The best way to describe Iván Castell‘s neon-soaked, the globe-trotting documentary The Rise of the Synths, is if you flew the classic time-traveling Delorean from Back To The Future through every significant chapter of Synthwave history-making stops for those who kickstarted the musical movement in the 70’s to the beguiled generation it spawned – guided by the gruff but reliable voice of John Carpenter, whose minimalistic analog synths practically birthed the whole genre.
Touching base with dozens of the hottest Synthwave artists, this partially-crowdfunded project delves into the music’s recent revival with a vibrant slickness, principally focusing on the seismic rippling effect of the soundtracks of the nostalgic, 80’s-infused strands of pop culture that have emerged in the 2000s like the television series Stranger Things, Nicholas Winding Refn’sDrive and Daft Punk’sTron Legacy score.
Ahead of its Australian debut at the Melbourne Documentary Film Festival, I had the chance to talk with Iván Castell about his new documentary, the return of the 80’s aesthetic in cinema, the nightmare of copyright clearances and how he secured such an immense number of subjects to chat Synthwave with.
Alex Lines for Film Inquiry: How did The Rise of Synths come to be?
Iván Castell: A friend sent me a couple of Youtube videos because he wanted me to put that type of music on a video of him I was working on. It was “80s Stallone – Cobretti”, and I thought he was playing me a prank because when I saw the cheesy music synced to old footage from the movie Cobra I didn’t understand what I was watching. I didn’t know it was new music. I didn’t pay too much attention to it, to be honest because I was not into synth music at all.
But a few days after that I came back to that video and started to look at the related videos and discovered all of these bands with crazy names and 80s covers like Com Truise, Dance with the Dead, Droid Bishop, Betamaxx etc and how many comments were made on the videos. I was reading all these emotional comments about how that music had changed their lives and how great it was, and I realize there was a whole world out there I didn’t know about and I didn’t understand, so I decided to make a film to try to understand.
When were you first aware of Synthwave, and what was it about the genre that continued to fascinate and interest you?
Iván Castell: As I mentioned it was because of that 80s Stallone track, around 2013. What continues to fascinate me is the emotional response it has on people. I’ve never seen anything like that in other genres, even the ones I’ve been really into as a teenager. The spark it brings to people is very real, and it’s very unique even if you don’t understand it at first or you overlook it as “oh, it’s old folks remembering the 80s”. It’s way much more than that. Watching this grassroots community growing exponentially for the last 6 years has been incredible.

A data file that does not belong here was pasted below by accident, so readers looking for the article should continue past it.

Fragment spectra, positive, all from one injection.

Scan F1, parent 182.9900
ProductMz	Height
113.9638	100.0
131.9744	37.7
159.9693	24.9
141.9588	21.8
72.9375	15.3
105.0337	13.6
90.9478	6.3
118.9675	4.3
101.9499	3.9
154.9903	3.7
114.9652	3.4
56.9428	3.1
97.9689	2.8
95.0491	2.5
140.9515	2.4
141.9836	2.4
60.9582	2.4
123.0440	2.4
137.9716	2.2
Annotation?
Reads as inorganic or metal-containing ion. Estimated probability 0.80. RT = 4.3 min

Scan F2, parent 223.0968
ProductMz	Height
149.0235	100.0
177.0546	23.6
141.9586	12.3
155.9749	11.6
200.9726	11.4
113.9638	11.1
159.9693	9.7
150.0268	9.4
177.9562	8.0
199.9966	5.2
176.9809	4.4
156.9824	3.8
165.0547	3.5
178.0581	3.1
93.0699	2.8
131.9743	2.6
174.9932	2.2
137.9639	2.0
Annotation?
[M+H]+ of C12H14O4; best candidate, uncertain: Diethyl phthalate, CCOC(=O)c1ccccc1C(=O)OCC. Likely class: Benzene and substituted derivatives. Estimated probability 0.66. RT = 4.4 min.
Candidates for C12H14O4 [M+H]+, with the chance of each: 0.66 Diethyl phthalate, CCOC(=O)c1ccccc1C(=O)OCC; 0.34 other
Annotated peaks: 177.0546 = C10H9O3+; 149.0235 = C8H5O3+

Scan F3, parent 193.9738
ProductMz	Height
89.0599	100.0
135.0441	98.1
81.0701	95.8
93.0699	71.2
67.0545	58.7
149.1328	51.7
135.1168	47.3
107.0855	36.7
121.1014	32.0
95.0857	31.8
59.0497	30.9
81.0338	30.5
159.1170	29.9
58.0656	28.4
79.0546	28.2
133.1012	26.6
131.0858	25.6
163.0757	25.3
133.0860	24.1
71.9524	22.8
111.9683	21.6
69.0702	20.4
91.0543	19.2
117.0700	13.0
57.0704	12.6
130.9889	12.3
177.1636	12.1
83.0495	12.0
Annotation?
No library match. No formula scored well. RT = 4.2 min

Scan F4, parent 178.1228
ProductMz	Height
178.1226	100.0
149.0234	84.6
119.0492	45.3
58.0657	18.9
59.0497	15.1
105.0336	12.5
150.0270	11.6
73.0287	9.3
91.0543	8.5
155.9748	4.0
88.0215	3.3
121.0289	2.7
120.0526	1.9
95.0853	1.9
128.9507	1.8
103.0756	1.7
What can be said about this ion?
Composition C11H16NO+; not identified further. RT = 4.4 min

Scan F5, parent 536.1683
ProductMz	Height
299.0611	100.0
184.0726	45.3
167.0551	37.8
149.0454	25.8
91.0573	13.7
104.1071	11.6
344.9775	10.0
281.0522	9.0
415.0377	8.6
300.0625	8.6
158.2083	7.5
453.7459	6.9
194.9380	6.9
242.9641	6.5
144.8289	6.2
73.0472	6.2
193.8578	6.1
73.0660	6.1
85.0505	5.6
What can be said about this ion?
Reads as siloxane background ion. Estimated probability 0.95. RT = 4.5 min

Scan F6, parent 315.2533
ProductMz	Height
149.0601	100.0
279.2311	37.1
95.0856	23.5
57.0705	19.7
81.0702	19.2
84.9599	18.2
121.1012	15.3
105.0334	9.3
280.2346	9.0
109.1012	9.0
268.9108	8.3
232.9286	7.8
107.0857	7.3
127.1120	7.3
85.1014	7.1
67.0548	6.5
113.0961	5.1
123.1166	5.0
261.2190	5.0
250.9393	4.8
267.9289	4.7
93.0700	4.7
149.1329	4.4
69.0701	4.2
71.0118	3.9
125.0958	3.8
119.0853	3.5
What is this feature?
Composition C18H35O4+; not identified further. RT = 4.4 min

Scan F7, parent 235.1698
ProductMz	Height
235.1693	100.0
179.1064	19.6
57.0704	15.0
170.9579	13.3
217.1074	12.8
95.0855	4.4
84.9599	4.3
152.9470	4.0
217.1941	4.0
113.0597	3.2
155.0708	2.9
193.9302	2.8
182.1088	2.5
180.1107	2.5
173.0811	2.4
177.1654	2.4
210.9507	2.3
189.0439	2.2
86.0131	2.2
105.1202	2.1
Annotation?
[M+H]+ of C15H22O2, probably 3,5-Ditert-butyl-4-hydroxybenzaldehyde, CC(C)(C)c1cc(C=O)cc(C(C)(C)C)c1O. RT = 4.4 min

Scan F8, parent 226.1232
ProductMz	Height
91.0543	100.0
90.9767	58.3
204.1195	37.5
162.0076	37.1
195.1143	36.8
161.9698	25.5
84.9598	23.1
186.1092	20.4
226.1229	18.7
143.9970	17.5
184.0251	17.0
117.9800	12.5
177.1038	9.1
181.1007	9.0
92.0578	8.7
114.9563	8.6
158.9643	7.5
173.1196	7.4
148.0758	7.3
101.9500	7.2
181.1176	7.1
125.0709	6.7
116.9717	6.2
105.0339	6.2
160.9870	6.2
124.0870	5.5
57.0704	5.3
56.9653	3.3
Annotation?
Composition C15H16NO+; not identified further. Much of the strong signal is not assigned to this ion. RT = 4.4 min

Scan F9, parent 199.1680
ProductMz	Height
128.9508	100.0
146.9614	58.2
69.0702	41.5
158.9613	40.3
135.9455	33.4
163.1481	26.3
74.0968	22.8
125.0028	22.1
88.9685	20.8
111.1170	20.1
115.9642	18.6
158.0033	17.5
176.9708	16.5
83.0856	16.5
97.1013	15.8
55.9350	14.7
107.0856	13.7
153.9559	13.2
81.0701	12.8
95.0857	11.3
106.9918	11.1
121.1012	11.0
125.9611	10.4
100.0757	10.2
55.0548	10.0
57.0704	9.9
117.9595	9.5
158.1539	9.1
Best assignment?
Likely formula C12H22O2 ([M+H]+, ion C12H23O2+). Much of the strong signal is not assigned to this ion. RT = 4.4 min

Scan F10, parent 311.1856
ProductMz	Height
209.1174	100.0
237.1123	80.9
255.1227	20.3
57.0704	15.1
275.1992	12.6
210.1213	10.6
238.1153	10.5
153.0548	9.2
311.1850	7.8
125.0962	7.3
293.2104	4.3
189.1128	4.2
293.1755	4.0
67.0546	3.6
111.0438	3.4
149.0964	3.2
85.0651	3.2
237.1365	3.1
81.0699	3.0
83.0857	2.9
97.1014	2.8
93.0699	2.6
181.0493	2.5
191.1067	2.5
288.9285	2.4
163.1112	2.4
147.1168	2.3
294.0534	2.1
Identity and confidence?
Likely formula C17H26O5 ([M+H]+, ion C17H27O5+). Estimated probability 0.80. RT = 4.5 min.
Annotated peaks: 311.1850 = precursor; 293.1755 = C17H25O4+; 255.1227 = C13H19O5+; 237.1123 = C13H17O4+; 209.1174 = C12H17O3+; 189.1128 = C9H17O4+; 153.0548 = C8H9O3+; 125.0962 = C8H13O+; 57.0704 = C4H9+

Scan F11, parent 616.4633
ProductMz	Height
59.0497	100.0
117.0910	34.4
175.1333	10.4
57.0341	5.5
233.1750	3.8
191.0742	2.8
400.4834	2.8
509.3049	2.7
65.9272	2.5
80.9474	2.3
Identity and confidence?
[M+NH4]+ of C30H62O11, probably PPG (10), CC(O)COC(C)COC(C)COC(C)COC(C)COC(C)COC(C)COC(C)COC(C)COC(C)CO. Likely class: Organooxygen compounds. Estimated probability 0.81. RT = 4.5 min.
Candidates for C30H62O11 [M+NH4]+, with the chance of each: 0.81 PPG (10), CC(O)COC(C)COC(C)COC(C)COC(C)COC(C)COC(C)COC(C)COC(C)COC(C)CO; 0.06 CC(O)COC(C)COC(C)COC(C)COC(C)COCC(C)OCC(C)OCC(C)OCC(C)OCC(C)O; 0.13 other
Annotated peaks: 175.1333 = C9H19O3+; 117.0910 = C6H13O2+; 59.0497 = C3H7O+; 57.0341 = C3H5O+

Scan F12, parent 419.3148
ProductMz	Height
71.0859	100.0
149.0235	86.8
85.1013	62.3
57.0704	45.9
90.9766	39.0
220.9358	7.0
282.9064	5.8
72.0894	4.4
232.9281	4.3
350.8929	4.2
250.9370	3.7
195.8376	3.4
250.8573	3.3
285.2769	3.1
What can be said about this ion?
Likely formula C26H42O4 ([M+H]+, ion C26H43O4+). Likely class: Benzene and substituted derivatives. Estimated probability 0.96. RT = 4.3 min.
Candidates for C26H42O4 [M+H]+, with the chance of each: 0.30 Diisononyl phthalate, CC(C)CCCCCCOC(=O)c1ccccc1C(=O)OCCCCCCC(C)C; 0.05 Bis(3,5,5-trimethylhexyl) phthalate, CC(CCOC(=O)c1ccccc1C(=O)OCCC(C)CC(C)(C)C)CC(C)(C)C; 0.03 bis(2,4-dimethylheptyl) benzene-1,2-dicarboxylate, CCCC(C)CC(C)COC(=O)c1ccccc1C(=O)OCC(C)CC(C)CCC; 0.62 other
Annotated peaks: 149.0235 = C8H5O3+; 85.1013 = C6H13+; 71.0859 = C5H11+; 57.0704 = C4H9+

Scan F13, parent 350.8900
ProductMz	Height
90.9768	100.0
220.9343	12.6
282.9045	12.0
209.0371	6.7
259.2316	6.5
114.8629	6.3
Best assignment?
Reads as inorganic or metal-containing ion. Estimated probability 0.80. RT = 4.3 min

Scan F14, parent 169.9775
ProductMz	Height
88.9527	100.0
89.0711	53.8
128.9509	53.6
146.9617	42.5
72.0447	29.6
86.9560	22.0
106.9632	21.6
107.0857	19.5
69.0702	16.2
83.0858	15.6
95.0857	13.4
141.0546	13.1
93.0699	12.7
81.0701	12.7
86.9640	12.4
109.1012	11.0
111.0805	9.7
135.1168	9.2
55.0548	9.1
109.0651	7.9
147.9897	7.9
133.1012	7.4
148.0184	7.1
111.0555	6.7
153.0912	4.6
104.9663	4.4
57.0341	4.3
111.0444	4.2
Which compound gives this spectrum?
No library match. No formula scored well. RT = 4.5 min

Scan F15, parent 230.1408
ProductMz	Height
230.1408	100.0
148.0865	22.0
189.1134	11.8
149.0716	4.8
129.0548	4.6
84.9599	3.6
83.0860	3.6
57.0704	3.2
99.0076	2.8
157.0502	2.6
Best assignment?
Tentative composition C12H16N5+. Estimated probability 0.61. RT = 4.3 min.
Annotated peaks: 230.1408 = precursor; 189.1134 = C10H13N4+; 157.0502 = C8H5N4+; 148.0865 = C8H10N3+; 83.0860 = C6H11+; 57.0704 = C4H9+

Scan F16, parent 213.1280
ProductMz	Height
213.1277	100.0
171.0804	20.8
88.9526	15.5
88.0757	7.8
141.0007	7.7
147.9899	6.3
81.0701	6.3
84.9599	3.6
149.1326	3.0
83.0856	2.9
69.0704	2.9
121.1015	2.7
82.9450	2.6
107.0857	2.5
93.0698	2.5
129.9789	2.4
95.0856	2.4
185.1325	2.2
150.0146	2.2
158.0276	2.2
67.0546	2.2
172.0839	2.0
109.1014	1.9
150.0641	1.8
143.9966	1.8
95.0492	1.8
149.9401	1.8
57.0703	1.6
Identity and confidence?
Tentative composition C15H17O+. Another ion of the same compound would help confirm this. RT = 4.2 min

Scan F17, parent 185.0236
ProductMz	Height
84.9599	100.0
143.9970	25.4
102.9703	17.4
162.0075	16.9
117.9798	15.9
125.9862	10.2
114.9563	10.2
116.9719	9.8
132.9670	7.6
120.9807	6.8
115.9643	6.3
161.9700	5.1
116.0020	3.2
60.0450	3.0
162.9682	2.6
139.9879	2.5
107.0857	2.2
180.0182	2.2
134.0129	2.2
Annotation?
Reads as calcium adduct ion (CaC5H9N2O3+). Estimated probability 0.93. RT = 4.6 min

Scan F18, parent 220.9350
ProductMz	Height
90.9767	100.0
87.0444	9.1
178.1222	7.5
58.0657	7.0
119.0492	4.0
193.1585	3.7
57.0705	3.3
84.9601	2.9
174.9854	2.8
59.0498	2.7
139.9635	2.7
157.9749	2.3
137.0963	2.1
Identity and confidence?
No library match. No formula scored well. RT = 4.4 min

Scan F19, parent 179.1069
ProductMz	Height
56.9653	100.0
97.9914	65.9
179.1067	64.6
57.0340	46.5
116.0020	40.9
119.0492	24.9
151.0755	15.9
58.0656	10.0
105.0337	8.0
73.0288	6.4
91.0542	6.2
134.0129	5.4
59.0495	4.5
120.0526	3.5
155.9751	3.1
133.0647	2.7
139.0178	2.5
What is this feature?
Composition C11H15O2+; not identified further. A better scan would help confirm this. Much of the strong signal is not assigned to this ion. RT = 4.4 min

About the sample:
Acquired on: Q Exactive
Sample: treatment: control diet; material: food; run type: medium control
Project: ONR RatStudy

This is quite the globe-trotting, exhaustive exploration, what was the process of collating such a large number of musical artists – especially those who wished to appear anonymous?
Iván Castell: It was fascinating to bring so many people in front of the camera and I’m really grateful for all these artists that accepted to be interviewed on camera for the first time. These are people who are not into this (for the most part) as a career choice, they don’t live from that, they have other jobs etc. so they are very private and that’s why they used avatars.
As for the large number of people interviewed, it was my way of trying to replicate the experience of getting into a Youtube rabbit hole when you discover this music, when you go from one artist to the next one, from one country to another, from one type of Synthwave to the next, without really knowing where you are anymore, but loving every piece of the madness you’re experiencing.
From your own perspective, what would you say would be the major differences between the Synthwave music that emerged in the ’70s and ’80s, and the tracks made today by the current generation of artists?
Iván Castell: I’m not a musician so I don’t know if I’m really entitled to answer this, but I feel that in the 70s and the 80s, the Synthesiser was used because it was a cheap way to sound big and experiment and create unheard sounds. The Synthwave artists in the mid-2000s were initially replicating the old sound but eventually turned this into something new. Synthwave doesn’t really sound like 80s music. As Gunship said, “It takes the feelings that were projected by the things we loved in the ’80s and converts that emotional response into music”.